You should only post 2–6 times on the grid of EXPLICITELY-CAMPAIGN posts, however… you can get around this stipulation by planning project-adjacent content that’s interesting in its own right to freshen up your feed without overwhelming people with self promotion. This includes pre-production content (wardrobe tests, location scout pictures, etc) as well as thematically-aligned content (see example below for the campaign I managed, Shroomery).

To diversify the Instagram feed of this campaign, a psychedelic shroom-based horror short, we also researched and designed graphics for over 20 “mushroom facts” to break up the obviously campaign-oriented posts. Each caption promoted the campaign, of course, but the main content was not the campaign, but the facts themselves.

Instagram Stories

How to schedule: You can post Stories (or Snapchats, if that’s where your ephemeral posting is most common) multiple times per day for the entire campaign!

What to post:

  • VARIETY. If it’s just the same key art/standard “shout out” template each time, people will stop watching, and the algorithm will stop serving your content conveniently
  • Encouragements for people to get involved
  • Highlighting new content on the feed
  • Showing off the most fun incentives you’ve delivered so far and tagging people in them as you can
  • Videos from pre-production adventures like location scouts, camera tests, etc
Instagram Stories that promoted to Campaign Updates about comps for the short film Shroomery

Twitter (I refuse to call it by the other name, fight me Elon)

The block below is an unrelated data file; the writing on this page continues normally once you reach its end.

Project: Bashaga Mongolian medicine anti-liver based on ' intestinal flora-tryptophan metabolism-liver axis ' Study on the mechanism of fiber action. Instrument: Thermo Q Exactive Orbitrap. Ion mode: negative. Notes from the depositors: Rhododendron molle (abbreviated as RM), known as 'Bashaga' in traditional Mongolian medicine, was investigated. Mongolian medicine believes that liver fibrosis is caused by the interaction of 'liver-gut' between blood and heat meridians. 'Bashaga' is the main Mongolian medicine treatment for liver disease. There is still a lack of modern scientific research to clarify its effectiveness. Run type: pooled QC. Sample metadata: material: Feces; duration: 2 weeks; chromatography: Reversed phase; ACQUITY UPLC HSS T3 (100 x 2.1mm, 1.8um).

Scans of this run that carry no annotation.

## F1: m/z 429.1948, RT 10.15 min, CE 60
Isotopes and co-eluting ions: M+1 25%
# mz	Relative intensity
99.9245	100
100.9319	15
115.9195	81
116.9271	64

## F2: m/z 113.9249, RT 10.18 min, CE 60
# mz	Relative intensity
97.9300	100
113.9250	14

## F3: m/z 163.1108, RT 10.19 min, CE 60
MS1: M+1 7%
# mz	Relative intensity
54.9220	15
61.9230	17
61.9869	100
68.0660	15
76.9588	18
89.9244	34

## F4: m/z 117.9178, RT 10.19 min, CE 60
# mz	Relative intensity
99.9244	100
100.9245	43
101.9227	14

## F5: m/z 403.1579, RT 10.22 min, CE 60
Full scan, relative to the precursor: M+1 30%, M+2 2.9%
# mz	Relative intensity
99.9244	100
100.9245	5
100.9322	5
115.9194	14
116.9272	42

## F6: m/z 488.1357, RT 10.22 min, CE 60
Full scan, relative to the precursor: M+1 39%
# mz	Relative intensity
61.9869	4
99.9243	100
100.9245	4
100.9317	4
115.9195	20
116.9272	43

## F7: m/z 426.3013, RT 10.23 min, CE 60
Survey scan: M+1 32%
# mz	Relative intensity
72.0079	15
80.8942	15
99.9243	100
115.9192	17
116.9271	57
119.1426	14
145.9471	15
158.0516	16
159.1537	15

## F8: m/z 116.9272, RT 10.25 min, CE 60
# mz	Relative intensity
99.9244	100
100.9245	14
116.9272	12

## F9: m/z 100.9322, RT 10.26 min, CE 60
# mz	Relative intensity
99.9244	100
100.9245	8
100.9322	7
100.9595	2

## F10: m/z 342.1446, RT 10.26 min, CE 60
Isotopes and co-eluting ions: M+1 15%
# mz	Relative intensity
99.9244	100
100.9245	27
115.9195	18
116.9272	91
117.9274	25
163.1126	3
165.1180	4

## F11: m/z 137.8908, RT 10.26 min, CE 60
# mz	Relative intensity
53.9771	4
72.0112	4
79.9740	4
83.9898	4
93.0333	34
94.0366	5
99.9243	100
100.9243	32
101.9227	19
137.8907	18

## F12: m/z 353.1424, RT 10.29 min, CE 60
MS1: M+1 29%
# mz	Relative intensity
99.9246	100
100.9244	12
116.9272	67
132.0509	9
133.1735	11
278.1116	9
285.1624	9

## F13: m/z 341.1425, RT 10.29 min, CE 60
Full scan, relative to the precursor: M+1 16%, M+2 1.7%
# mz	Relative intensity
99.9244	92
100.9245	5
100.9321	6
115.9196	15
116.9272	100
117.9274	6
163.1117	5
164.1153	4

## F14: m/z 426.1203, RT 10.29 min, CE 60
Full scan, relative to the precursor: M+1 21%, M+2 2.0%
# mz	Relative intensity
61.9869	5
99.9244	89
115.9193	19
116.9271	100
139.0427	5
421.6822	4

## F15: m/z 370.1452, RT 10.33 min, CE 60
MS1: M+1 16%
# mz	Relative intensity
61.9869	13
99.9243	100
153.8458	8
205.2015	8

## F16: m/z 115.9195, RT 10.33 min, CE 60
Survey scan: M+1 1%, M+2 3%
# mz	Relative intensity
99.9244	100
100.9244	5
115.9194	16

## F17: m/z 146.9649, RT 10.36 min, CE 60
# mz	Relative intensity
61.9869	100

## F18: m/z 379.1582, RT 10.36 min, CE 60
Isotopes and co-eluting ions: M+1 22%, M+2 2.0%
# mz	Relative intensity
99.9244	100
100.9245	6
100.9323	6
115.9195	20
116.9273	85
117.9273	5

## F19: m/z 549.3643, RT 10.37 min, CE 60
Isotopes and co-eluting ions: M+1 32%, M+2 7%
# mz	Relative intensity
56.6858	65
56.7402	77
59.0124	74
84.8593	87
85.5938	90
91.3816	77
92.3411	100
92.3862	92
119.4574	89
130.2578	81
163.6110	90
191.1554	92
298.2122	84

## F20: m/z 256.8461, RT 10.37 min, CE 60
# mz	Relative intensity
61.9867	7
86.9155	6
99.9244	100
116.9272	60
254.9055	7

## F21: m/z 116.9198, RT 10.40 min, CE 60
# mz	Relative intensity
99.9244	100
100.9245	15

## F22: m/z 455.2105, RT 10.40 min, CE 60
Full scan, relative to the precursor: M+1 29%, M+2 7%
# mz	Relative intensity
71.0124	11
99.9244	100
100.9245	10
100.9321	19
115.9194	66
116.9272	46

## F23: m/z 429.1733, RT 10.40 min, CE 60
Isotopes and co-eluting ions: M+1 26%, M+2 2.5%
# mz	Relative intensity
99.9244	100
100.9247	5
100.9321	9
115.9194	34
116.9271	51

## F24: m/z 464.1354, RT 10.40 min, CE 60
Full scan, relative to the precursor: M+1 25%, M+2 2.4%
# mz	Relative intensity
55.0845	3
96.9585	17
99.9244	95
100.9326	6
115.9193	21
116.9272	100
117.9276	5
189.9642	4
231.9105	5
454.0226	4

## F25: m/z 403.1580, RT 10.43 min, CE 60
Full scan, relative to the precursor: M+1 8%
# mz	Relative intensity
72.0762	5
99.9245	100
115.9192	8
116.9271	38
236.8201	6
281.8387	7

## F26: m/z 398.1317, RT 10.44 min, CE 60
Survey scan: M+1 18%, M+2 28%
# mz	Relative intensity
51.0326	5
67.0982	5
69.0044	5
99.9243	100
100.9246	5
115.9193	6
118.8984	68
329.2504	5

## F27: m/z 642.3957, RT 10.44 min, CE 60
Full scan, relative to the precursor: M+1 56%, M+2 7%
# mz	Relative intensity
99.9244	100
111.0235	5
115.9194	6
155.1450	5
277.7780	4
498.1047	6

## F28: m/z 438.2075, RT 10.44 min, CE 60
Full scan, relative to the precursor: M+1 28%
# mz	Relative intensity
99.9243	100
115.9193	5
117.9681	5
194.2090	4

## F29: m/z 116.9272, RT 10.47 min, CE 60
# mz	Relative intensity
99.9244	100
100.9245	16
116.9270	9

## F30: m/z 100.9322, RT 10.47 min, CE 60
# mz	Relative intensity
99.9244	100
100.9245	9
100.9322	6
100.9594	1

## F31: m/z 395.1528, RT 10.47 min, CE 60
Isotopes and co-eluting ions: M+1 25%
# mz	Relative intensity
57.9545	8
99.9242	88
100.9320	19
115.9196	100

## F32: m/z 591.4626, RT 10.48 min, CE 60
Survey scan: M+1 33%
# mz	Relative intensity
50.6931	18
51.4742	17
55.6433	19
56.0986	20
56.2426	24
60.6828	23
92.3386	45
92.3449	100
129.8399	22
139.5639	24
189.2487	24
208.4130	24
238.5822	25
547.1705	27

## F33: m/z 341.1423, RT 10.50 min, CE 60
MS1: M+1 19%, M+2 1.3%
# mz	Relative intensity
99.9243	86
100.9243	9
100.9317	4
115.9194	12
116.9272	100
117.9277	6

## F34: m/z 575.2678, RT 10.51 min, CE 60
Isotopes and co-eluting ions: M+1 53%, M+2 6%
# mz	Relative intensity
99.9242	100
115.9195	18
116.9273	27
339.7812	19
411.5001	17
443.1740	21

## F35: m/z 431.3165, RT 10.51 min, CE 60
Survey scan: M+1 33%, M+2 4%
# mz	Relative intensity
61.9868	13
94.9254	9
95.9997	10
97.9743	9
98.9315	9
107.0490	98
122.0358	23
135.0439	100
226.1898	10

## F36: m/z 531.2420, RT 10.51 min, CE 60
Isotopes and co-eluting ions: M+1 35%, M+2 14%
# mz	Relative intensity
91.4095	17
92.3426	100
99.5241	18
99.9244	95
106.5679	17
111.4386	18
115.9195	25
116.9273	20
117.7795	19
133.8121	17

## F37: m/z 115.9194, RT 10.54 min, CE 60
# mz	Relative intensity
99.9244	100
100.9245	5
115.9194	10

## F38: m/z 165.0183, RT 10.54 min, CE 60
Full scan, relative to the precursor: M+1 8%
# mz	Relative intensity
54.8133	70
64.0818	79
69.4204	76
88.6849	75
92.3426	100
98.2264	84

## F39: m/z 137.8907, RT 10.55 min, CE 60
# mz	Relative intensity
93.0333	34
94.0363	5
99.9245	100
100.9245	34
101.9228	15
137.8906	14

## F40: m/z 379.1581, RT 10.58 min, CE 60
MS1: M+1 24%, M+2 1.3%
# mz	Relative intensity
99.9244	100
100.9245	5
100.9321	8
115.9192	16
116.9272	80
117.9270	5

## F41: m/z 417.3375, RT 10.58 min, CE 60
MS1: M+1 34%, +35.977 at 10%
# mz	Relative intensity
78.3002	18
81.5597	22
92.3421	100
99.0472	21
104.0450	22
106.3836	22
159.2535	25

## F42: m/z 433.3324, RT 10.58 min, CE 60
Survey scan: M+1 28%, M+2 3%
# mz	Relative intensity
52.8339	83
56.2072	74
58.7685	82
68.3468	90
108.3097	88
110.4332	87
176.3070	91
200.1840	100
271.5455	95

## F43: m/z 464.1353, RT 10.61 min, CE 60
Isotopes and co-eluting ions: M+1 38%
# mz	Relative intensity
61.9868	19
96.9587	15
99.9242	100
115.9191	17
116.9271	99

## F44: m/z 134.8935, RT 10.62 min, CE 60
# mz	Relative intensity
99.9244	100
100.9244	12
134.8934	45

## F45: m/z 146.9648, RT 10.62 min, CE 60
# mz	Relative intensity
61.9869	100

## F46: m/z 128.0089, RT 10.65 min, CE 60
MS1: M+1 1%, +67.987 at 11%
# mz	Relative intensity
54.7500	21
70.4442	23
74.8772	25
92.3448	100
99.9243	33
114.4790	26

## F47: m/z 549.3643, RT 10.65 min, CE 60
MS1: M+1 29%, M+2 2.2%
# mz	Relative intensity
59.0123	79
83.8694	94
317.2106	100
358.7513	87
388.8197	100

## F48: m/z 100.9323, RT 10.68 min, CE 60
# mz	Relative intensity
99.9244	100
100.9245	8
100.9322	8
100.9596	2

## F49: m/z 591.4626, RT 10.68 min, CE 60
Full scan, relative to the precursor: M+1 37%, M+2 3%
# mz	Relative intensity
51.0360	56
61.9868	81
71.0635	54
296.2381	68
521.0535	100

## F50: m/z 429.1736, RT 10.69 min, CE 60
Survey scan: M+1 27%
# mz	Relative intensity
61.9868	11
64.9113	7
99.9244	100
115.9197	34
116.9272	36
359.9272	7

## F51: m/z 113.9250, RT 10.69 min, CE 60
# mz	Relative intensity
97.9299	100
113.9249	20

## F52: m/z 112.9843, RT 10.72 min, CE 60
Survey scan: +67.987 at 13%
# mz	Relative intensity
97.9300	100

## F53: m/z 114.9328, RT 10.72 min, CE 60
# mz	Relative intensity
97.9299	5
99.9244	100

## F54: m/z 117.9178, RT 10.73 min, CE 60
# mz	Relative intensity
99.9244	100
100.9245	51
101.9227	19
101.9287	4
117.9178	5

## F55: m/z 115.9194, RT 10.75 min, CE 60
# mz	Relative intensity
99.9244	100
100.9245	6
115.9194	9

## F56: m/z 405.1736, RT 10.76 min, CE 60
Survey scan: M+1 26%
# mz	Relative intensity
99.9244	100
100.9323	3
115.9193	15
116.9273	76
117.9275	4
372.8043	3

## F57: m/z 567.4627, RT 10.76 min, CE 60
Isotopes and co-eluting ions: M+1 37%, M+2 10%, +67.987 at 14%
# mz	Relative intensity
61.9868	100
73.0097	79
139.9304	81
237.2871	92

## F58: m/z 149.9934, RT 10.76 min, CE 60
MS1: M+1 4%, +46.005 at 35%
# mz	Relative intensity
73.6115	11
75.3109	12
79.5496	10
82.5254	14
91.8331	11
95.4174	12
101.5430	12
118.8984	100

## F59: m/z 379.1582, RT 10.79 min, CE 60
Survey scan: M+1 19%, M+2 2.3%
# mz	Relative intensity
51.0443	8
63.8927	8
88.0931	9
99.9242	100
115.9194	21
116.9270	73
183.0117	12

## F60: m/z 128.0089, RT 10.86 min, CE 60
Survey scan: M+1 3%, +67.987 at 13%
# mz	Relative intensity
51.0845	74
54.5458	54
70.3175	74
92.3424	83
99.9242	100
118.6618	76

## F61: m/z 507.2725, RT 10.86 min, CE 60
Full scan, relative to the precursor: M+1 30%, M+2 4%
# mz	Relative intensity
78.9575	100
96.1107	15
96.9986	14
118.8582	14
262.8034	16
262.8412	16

How to schedule: You can get away with 1–2 posts per day

What to post:

  • Easy throwaway place for social media shout outs that won’t overwhelm anyone
  • Threads of incentive deliverables (especially the eye-catching and funny ones) tagging people as you can
  • Evergreen reminders that something’s afoot

Do I think Twitter is still a viable (let alone ethical) place to promote new work? Honestly, my answer to this depends on how engaged you were on Twitter before The Purchase (derogatory) and how many of your followers remain. If I find a text-based, chronological feed platform that seems like it’ll replace Twitter in a viable way, I will update this post. To date (April 2024), no such place exists.


How to schedule: 1 post a week at most.

What to post: Focus on content/scheduling that will encourage the most engagement (soliciting answers to a leading question, a major exciting announcement, breaking news, a particularly fun and existing-community-focused new incentive) since Facebook punishes pages and profiles whose posts don’t perform well by showing their content less in the future.

I encourage you not to linkspam Facebook Groups with funding requests if you’re not an active non-spam community member, because it will either get deleted by moderators, never approved in the first place, or roundly ignored. More advice on engaging with communities online here.

Threads/ Bluesky/ Mastodon/ Hive Social

How to schedule: are you being for real right now

In all seriousness, none of these platforms, at time of writing, seem to have the market share of users to justify spending any particular time on them. If you happen to already have a dedicated following/community on one of these platforms, great! You can replace the stuff you would have posted on Twitter there. Otherwise, it’s honestly not worth it.

And if you’re thinking of posting on Threads… just post on Instagram? What are you doing?

For a pre-formatted outreach plan template and six other crowdfunding-related templates, click here!

Bri Castellini is an independent filmmaker, an aspiring romance author, and, regrettably, a podcaster. She’s known for the 2017 short film Ace and Anxious (writer/director, 160k+ views on YouTube) and for her podcasts Burn, Noticed and Breaking Out of Breaking In, covering the USA television show Burn Notice and practical filmmaking advice, respectively. She can lick her elbow (not clickbait). Full work history and ways to hire her as a consultant can be found on her website



Bri Castellini

Freelance indie film and crowdfunding consultant. Writer of mystery TV and romance novels. Human bulldozer.